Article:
Fight Traffic Ticket in ConnecticutPage Overview
Unless it’s a traffic violation (which usually requires a court appearance), CT allows drivers to plead no contest to their traffic infractions and pay online or by mail; however, drivers can choose to plead no guilty and fight their cases in court.
(Plead Nolo Contendere or No Contest)
- Pay the fine.
- Avoid driving record points.
- Experience increased auto insurance rates.
- Possibly attend court-ordered Operator Retraining Program.
Learn more about
Paying your Traffic Ticket »
(Plead Not Guilty)
- Fight the ticket during a hearing.
- Possibly hire a traffic ticket lawyer to help prepare your case and represent you.
- Have no penalties if found not guilty.
- Appeal the guilty verdict (if applicable).
Fighting your CT traffic ticket means going before a judge and pleading your case for innocence, perhaps with the help of a traffic ticket lawyer.
Drivers found not guilty can avoid fines and penalties, but there are a few risks to contesting a traffic ticket.
For example, drivers who plead no contest and pay their fines avoid driving record points; those who plead not guilty and go to court give up that option and, if they’re found guilty, will accumulate points. For some drivers, these points and convictions put them closer to additional penalties like license suspension and Operator Retraining Program enrollment.
Given these possible consequences, it’s best to prepare as much as possible for your hearing.
Plead No Contest or Nolo Contendere
Drivers who receive traffic infractions (as opposed to violations) and aren’t required to appear in court often find pleading no contest and paying their fines preferable to going through a legal process.
Check your ticket to make sure you aren’t required to appear in court (some traffic violations do require court appearances); then, head over to our Paying Your Traffic Ticket section to learn more.
Nolle the Ticket
Ticket dismissal is an option for some drivers who want to contest their tickets.
Drivers who can go through the Regional Motor Vehicle courts can ask their prosecutors to nolle their tickets; if the prosecutors agree, this means the tickets are dismissed.
Learn more in our Ticket Dismissal section.
Avoid Additional Charges
Your ticket includes an “Answer Date” near the middle on the right side. Whether you choose to plead not guilty and fight your ticket in court or plead no contest and pay your fine, you must do it by this date; otherwise, you face license suspension, surcharges, and reinstatement fees.
Although your hearing will take place in one of the state’s Superior Courts, you’ll plead and schedule with the Centralized Infractions Bureau (CIB). You can notify the CIB that you want to plead not guilty online, by mail, or over the phone; your Superior Court will then provide a hearing date.
Use the Infraction Ticket Processing system (the same system drivers can use to pay their tickets online). Be ready with your traffic ticket number.
Note that it can take up to 30 days for your ticket to appear in the system; if your ticket doesn’t show up, CT recommends trying again in 3 days.
Use the self-addressed envelope provided with your ticket.
No envelope? Mail your not guilty plea to:
- Centralized Infractions Bureau
- PO Box 5044
- Hartford, CT 06102-5044
Call the CIB at (860) 263-2750, Monday through Friday, 9 a.m. to 5 p.m. Make sure you have your ticket; the agent will ask for your number.
Rescheduling or Postponing Your Hearing
Sometimes, traffic ticket hearings are months in the future, so it’s not uncommon for other events to pop up.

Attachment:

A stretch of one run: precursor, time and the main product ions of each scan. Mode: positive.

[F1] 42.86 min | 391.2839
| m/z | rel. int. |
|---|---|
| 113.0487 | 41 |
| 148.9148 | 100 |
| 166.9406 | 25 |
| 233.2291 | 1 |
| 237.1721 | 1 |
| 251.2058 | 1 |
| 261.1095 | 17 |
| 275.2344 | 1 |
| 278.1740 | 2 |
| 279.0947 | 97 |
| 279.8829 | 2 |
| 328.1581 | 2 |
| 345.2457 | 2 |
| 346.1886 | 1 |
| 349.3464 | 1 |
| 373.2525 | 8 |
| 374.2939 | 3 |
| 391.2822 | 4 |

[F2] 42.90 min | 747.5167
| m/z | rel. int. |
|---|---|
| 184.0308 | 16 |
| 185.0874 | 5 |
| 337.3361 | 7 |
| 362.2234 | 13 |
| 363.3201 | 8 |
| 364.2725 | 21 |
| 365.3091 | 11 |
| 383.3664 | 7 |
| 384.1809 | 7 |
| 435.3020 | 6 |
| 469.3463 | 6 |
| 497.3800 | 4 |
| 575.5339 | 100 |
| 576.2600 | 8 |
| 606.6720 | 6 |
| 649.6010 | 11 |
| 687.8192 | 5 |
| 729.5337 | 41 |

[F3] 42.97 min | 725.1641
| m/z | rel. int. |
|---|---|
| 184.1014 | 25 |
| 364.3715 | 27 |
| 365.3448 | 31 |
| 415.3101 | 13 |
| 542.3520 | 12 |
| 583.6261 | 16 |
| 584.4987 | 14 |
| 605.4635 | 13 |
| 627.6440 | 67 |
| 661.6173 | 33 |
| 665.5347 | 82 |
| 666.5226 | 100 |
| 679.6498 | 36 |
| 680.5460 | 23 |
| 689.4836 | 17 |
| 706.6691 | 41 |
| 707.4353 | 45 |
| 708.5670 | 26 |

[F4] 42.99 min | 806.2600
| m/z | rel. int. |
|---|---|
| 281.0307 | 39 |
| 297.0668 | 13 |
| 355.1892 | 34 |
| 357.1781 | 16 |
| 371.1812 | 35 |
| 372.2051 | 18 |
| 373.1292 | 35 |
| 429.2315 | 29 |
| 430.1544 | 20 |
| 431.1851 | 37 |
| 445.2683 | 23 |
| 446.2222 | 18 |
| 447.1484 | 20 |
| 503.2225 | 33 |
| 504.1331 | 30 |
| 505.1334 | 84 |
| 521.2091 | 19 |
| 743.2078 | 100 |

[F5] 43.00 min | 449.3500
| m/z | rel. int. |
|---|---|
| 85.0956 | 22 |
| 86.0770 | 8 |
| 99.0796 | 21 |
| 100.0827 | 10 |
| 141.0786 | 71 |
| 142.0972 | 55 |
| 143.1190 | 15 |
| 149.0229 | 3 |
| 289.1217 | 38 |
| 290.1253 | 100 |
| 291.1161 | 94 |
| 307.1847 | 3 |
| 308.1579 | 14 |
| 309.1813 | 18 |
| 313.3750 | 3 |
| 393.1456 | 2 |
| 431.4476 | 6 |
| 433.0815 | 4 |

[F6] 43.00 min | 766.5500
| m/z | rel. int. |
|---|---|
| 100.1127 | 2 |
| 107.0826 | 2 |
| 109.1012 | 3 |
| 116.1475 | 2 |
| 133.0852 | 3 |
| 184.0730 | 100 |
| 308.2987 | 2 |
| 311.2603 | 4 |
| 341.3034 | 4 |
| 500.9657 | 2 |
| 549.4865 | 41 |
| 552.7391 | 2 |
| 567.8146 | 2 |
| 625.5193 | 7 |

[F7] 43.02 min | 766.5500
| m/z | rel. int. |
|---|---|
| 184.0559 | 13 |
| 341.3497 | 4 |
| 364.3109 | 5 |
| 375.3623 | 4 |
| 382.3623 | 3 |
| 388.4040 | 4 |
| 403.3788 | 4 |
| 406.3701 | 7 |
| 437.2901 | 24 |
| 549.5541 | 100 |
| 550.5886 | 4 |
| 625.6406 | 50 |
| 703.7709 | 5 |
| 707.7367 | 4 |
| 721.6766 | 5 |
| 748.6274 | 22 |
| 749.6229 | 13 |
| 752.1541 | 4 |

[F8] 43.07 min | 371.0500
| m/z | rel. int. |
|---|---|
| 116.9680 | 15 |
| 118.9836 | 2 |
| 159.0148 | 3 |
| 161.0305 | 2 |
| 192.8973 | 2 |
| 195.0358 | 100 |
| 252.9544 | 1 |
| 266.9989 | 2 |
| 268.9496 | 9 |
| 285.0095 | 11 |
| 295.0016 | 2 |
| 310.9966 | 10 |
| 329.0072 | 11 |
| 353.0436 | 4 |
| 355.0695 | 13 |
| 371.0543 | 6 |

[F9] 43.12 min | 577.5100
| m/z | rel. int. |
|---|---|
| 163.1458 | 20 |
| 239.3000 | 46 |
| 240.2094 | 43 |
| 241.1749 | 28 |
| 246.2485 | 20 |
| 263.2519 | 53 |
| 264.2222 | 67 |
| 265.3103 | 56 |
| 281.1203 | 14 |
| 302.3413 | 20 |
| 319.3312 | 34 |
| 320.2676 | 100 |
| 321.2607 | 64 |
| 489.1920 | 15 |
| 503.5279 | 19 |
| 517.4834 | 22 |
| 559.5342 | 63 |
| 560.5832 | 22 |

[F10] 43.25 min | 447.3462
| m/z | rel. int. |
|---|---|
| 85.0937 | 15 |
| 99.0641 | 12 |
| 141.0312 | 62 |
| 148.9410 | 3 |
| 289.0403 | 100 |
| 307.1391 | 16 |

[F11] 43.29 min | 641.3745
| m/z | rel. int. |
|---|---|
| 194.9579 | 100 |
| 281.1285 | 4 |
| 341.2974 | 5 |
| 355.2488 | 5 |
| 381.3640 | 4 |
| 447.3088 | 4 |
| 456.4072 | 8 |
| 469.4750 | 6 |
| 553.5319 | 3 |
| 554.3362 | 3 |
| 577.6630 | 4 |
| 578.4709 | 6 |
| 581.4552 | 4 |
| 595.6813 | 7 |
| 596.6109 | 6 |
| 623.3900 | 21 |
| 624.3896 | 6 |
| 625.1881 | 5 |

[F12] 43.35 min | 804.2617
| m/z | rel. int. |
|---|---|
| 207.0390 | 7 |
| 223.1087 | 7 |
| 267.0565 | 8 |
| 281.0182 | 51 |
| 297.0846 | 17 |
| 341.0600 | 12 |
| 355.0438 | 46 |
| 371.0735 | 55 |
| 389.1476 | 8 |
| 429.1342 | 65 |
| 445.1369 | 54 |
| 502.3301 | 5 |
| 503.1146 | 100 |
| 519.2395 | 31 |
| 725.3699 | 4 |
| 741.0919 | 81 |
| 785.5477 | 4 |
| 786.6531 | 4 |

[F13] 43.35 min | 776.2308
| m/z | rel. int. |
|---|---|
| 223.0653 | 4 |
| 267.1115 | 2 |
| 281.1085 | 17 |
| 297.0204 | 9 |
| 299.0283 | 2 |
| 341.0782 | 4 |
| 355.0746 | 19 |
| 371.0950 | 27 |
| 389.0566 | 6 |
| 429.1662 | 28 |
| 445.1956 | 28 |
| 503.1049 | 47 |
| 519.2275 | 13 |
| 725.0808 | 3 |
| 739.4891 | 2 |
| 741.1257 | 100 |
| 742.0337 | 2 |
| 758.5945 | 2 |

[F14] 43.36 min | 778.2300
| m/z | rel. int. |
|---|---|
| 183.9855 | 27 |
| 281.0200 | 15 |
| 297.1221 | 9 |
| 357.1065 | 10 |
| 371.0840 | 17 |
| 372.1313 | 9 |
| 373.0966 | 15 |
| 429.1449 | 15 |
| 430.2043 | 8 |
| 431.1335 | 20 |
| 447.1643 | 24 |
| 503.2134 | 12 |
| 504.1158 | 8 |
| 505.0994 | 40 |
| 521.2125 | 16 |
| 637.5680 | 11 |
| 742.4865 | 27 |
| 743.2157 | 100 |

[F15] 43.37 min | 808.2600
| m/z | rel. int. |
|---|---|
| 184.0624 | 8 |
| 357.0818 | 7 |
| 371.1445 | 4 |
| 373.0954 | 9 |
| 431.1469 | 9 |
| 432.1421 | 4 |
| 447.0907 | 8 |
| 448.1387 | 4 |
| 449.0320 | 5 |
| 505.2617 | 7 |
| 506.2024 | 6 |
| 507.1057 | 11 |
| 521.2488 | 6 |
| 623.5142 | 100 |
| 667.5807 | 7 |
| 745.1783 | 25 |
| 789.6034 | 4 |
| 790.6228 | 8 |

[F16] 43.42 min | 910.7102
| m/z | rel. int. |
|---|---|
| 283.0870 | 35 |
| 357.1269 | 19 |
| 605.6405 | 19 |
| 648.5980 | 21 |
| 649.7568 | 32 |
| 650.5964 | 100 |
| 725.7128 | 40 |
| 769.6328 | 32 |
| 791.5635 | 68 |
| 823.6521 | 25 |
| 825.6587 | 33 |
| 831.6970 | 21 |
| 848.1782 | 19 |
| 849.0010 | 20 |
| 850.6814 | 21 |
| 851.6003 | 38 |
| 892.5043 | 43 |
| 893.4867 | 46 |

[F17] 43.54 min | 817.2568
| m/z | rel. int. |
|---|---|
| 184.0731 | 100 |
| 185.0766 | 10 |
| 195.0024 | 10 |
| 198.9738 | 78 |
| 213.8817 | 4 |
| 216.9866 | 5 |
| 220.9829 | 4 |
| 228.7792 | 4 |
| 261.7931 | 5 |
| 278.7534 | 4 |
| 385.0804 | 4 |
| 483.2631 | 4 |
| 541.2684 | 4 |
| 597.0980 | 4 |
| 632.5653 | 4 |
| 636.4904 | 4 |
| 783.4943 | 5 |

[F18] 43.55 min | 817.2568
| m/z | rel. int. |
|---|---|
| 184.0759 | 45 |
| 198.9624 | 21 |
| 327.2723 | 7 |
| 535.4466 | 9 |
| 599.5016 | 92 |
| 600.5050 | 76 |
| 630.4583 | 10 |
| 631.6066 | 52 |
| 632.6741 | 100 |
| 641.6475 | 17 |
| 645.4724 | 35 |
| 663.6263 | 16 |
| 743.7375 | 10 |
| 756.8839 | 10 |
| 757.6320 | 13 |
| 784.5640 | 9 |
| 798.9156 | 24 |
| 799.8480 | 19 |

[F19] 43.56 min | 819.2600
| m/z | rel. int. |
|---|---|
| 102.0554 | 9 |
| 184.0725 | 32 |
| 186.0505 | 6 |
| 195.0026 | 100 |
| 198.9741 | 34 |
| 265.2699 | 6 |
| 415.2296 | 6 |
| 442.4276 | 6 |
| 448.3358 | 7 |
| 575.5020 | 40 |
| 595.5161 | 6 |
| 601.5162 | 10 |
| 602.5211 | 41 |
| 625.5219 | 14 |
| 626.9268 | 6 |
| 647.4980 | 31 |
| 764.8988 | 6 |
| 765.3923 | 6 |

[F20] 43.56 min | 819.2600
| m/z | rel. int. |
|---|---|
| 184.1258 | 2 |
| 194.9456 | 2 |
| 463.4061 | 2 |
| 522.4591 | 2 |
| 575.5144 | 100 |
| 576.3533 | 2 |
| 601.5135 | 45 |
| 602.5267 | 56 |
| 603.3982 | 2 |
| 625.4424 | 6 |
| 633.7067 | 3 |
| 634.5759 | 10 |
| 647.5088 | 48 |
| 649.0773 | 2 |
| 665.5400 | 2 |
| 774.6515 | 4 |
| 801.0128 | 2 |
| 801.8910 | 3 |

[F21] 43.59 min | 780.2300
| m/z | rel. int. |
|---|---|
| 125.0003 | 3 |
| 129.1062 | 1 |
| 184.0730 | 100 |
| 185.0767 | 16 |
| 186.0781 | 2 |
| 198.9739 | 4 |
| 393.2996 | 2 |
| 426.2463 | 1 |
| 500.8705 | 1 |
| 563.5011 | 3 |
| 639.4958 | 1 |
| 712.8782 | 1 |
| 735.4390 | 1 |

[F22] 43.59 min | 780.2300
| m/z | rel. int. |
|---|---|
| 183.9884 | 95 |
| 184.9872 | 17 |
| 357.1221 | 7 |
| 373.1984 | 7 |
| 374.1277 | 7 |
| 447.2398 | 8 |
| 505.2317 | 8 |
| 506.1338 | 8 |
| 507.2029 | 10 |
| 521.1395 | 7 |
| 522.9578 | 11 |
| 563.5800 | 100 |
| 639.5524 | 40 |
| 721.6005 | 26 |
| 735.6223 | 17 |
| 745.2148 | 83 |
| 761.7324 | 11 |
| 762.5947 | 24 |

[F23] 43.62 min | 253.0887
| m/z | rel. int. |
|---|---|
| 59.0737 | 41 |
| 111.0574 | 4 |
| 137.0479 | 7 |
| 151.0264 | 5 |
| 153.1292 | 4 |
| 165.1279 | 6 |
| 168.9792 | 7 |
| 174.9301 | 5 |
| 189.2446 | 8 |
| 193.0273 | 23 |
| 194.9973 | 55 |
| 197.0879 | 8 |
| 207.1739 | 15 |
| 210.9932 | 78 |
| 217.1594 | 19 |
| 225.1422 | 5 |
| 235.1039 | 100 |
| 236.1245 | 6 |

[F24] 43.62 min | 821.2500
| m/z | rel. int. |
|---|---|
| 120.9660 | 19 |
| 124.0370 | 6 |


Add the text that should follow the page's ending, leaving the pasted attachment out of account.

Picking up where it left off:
Contact the CIB as soon as you realize you can’t make your date.
Lots of drivers feel more comfortable going before a judge if they have legal counsel with them. If you hire a traffic ticket lawyer, he or she can help you:
- Prepare your case.
- Provide your testimony and evidence (you don’t even have to speak if you don’t want to).
- Call on witnesses.
- Negotiate a plea agreement.
- File an appeal if you’re found guilty.
Your traffic ticket attorney will help you prepare for your case; if you didn’t hire one, keep these points in mind.
- Practice your testimony.
- Call or subpoena any witnesses who can testify to your innocence.
- Gather up any evidence that proves you are innocent or were wrongly cited.
- Consider possible plea agreements.
- Locate your court before your hearing date to avoid being late.
Most traffic ticket hearings aren’t too complicated. The judge will call your name, you (and possibly your attorney) will walk to the front of the courtroom, and the hearing will begin.
Typically, the judge will listen to both sides’ testimony and witnesses, view both sides’ evidence, and make a judgment or offer a plea agreement.
If you’re found guilty, the judge will make you aware of the fines and surcharges you owe, as well as any other penalties (such as point accumulation, license suspension, or Operator Retraining Program Enrollment).
NOTE: You must pay your fines and other costs to the clerk’s or cashier’s office by the deadline you receive after being found guilty. You can contact your court to find out about acceptable payment methods.
Visit Ticket Fines and Penalties for more information.
Filing an Appeal
Drivers found guilty can visit their court’s clerk’s office to ask about filing an appeal. Alternatively, lawyers can handle this process.
Per the CT Point System, accumulating too many points leads to license suspension.
After your hearing, check your driving record to make sure:
- You received no points, if you were found not guilty.
- You received only the applicable number of points, if you were found guilty.
A guilty verdict doesn’t just mean paying traffic ticket fines and court costs; chances are good your auto insurance provider will increase your rates the next time you renew your policy, too. You can compare auto insurance rates online to ensure you get a good deal.Other Topics in This Section